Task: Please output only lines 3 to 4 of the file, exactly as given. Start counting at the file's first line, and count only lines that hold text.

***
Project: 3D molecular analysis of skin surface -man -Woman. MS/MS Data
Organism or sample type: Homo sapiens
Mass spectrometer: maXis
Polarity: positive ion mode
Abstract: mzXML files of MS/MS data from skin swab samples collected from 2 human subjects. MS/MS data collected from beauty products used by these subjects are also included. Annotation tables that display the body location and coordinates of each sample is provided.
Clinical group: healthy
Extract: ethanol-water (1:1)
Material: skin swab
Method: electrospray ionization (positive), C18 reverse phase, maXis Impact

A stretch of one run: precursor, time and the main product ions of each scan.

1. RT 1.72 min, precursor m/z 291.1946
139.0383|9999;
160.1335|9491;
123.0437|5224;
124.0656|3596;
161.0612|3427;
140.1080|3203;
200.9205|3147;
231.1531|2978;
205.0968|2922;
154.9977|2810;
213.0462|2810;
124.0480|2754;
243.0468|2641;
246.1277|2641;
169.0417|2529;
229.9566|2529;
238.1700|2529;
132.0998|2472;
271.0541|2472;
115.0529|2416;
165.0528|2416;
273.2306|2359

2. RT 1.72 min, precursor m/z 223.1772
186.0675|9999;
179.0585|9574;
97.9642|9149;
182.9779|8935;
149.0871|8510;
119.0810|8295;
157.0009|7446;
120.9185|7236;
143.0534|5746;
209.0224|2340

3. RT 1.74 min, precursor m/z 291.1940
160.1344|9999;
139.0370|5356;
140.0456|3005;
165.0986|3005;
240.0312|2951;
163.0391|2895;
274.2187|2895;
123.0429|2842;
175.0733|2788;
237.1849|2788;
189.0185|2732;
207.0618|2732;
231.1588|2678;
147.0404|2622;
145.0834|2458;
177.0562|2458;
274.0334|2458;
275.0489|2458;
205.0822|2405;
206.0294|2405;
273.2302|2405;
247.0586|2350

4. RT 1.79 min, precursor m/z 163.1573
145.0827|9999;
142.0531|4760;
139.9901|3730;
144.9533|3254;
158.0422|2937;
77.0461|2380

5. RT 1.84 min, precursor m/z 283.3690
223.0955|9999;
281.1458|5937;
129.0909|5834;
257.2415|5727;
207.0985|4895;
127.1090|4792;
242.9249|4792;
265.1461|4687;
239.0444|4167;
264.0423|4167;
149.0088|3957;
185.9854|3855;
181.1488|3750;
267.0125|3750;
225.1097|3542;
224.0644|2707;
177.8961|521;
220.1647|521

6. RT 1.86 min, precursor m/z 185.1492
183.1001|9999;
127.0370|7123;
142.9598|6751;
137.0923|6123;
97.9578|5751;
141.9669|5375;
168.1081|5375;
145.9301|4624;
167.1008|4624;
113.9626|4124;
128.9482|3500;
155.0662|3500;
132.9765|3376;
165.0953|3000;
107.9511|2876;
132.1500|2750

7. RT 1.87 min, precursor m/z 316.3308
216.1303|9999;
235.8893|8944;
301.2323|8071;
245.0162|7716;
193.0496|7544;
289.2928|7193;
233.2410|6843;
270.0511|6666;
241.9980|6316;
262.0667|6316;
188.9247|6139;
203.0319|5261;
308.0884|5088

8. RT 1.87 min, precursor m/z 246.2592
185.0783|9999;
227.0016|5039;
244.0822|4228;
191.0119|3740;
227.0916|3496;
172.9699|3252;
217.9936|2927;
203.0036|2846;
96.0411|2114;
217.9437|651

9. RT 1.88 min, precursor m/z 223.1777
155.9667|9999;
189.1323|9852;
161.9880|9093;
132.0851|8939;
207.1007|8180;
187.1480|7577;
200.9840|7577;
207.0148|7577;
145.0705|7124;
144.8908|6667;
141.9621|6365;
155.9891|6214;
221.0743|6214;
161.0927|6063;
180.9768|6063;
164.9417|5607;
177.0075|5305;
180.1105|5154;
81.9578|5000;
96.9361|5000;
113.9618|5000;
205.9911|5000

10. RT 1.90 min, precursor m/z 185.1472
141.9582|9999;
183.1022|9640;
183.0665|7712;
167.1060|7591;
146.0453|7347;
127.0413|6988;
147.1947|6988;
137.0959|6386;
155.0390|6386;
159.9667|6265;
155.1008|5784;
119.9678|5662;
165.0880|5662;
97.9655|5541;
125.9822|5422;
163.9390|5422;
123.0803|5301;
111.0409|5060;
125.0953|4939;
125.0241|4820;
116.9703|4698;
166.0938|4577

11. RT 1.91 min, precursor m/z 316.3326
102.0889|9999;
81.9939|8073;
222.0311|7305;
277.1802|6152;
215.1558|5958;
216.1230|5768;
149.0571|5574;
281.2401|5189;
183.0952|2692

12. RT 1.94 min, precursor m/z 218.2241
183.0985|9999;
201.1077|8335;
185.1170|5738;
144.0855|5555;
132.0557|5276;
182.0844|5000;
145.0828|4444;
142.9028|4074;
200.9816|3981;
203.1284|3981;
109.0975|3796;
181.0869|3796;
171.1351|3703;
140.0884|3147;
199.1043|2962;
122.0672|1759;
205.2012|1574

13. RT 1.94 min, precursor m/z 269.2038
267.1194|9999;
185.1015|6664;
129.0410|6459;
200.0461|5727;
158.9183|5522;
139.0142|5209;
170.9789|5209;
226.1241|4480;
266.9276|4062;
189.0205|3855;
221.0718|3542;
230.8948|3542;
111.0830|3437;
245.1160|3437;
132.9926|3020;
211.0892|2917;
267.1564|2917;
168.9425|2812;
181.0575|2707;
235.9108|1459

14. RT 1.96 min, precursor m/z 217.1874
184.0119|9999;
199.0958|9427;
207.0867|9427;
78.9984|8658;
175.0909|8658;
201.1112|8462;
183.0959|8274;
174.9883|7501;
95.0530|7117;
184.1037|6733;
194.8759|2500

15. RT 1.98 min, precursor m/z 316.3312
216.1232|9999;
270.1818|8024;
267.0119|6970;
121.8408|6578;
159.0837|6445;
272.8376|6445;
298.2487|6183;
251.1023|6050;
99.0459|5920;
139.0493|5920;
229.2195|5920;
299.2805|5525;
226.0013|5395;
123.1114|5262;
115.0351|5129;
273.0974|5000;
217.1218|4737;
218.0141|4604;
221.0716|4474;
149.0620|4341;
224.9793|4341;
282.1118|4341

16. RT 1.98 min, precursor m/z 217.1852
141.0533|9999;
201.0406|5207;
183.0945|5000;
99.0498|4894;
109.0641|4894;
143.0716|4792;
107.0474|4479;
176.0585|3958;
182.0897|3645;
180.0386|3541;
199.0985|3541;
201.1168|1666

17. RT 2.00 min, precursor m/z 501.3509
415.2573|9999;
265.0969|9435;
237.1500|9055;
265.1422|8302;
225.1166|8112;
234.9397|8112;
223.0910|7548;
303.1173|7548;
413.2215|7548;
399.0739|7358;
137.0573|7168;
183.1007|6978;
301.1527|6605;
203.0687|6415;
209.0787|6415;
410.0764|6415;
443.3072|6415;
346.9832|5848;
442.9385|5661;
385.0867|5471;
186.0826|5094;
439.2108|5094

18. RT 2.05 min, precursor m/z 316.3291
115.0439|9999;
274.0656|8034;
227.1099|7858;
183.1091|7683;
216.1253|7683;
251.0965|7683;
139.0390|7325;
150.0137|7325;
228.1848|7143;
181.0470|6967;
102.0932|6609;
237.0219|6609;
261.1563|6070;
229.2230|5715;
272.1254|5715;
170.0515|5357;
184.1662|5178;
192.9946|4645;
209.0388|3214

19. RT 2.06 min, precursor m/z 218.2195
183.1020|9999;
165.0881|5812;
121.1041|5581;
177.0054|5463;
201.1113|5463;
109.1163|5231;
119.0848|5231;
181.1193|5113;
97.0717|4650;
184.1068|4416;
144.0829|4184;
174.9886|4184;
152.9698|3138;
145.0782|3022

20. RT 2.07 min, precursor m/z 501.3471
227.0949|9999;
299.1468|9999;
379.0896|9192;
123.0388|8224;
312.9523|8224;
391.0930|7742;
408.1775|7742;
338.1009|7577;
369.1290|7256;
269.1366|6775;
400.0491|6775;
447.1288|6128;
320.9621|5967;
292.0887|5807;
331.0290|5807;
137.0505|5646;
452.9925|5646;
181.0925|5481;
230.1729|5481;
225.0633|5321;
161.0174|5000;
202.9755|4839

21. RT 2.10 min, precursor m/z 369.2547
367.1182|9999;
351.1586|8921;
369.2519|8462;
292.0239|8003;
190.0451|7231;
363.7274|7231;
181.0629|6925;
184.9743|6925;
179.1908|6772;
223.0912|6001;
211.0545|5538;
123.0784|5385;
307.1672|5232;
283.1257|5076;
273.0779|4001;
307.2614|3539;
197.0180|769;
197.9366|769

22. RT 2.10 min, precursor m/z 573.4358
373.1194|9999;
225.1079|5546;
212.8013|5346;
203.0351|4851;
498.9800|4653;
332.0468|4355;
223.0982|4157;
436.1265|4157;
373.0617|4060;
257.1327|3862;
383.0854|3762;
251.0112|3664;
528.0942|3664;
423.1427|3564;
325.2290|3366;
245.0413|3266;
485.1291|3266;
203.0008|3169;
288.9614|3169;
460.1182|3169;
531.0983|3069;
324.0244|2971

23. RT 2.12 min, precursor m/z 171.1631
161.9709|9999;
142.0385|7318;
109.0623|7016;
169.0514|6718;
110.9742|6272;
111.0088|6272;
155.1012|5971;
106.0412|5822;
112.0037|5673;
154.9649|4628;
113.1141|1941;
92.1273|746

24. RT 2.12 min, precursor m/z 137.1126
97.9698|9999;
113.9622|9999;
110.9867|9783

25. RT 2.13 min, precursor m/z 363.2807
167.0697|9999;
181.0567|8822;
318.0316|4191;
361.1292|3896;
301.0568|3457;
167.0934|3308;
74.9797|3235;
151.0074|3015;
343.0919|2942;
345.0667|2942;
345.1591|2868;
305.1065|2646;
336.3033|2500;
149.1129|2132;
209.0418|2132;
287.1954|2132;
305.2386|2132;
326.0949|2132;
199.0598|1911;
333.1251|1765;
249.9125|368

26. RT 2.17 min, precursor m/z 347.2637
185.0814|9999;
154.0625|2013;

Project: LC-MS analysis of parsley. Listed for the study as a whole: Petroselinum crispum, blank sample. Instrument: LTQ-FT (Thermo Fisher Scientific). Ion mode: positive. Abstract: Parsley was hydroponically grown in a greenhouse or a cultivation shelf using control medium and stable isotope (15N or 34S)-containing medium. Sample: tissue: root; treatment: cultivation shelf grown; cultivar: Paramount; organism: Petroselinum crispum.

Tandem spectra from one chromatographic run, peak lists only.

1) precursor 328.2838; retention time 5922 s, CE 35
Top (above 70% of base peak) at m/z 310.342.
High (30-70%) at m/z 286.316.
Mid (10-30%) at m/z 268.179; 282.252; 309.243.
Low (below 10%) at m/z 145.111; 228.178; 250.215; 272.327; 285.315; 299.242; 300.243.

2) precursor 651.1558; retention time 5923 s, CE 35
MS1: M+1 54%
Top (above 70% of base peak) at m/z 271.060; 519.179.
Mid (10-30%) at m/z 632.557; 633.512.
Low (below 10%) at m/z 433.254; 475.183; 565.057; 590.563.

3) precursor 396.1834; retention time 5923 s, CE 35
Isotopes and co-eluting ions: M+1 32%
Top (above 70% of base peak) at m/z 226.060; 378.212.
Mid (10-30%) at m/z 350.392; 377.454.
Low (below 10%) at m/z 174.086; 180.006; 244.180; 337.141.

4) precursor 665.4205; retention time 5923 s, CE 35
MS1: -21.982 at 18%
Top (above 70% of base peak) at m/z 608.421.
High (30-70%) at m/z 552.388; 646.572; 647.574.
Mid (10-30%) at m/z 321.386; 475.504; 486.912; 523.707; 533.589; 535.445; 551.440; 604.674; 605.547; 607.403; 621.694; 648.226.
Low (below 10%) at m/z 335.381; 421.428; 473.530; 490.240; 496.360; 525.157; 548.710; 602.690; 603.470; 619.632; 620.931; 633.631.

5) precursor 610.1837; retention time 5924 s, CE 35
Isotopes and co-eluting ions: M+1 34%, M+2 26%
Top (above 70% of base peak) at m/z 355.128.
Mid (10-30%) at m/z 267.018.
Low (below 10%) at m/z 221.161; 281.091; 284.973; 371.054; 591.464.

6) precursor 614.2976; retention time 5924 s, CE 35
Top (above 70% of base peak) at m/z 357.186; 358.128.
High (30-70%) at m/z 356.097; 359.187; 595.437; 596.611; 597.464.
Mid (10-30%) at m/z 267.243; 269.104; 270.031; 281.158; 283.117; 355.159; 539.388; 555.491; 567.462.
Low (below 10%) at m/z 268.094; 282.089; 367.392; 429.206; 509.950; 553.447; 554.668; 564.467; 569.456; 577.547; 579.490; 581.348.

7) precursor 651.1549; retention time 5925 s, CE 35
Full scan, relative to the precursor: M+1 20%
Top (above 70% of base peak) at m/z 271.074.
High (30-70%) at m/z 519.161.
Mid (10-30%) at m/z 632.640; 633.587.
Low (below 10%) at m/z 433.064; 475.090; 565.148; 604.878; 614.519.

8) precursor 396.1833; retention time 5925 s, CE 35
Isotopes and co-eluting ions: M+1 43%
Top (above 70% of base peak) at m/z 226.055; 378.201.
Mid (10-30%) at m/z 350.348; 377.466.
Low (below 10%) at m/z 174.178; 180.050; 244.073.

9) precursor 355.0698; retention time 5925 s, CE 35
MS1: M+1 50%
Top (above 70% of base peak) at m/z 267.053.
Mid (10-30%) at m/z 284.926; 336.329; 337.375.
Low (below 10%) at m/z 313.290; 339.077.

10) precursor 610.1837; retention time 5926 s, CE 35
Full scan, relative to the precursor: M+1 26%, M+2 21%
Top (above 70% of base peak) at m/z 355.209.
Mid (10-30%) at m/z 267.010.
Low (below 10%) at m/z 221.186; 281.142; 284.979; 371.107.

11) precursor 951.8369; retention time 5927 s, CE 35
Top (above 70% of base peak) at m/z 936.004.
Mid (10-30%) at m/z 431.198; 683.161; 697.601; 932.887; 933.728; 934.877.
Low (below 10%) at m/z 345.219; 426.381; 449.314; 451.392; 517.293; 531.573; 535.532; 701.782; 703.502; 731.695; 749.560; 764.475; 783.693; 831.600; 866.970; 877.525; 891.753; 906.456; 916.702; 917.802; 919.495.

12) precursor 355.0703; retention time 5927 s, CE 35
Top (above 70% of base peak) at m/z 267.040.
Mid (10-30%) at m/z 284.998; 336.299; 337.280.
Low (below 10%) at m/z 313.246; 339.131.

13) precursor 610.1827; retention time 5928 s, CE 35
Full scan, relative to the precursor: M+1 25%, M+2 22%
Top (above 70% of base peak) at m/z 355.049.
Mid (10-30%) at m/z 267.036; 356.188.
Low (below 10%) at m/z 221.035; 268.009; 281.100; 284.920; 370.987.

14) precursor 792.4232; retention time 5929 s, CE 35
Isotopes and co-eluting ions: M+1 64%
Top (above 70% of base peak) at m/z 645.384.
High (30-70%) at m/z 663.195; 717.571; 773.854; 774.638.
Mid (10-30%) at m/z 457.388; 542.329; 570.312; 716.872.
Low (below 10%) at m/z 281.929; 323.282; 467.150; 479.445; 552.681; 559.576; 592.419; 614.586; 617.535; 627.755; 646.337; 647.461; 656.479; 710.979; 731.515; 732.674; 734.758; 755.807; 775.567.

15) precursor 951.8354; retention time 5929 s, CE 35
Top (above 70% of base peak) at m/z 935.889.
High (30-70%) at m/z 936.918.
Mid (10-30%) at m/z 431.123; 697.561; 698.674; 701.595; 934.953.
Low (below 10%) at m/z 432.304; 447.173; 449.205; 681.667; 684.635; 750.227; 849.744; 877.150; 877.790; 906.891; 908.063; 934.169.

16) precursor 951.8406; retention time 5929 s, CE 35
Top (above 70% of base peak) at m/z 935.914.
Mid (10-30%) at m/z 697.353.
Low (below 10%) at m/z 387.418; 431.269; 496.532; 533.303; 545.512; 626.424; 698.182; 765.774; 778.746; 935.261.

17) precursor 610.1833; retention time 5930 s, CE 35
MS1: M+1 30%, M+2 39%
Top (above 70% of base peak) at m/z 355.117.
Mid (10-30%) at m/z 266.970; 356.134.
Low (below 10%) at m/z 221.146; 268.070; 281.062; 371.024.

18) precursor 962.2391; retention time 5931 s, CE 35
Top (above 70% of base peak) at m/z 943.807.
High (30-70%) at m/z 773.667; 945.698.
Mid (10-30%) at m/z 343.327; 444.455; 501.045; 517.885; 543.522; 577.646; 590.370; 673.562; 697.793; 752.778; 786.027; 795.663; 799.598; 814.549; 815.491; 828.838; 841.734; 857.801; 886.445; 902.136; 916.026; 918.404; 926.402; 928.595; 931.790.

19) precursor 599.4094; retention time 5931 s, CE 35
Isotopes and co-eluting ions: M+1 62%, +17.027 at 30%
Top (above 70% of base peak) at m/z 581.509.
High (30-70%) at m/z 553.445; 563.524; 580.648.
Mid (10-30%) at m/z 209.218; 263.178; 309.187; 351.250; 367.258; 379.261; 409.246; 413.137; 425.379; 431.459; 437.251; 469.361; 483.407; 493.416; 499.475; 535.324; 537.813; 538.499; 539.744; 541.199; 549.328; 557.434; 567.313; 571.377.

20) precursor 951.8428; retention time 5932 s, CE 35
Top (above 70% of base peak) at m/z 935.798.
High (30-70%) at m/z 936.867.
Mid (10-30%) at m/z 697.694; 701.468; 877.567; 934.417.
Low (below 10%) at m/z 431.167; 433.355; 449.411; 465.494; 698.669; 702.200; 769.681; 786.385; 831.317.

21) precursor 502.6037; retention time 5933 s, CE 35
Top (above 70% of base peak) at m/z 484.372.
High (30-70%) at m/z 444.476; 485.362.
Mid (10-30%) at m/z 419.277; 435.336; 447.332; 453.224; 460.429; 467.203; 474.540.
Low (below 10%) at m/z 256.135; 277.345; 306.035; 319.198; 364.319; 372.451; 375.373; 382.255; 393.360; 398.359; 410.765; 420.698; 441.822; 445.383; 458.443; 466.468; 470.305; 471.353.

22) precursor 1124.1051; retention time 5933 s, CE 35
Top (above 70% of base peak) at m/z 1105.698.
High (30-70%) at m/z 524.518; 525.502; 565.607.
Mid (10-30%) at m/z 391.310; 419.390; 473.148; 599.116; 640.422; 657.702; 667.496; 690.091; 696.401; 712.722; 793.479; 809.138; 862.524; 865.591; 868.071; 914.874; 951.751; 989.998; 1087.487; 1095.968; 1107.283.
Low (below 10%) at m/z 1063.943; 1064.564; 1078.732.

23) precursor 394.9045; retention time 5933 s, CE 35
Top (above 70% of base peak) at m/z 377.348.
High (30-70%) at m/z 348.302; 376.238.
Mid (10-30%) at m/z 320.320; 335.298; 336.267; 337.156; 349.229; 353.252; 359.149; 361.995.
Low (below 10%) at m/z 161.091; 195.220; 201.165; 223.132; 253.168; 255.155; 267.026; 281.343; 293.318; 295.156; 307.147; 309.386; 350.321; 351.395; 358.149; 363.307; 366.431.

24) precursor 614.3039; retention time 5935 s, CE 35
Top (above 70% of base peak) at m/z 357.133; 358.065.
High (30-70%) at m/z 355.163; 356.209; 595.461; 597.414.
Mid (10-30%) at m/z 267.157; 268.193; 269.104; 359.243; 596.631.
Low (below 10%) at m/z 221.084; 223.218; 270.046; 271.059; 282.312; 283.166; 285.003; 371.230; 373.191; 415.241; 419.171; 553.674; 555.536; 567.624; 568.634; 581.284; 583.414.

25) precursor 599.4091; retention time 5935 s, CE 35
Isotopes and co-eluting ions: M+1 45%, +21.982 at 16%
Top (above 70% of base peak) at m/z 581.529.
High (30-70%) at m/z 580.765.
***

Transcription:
Mass spectrometer: maXis
Polarity: positive ion mode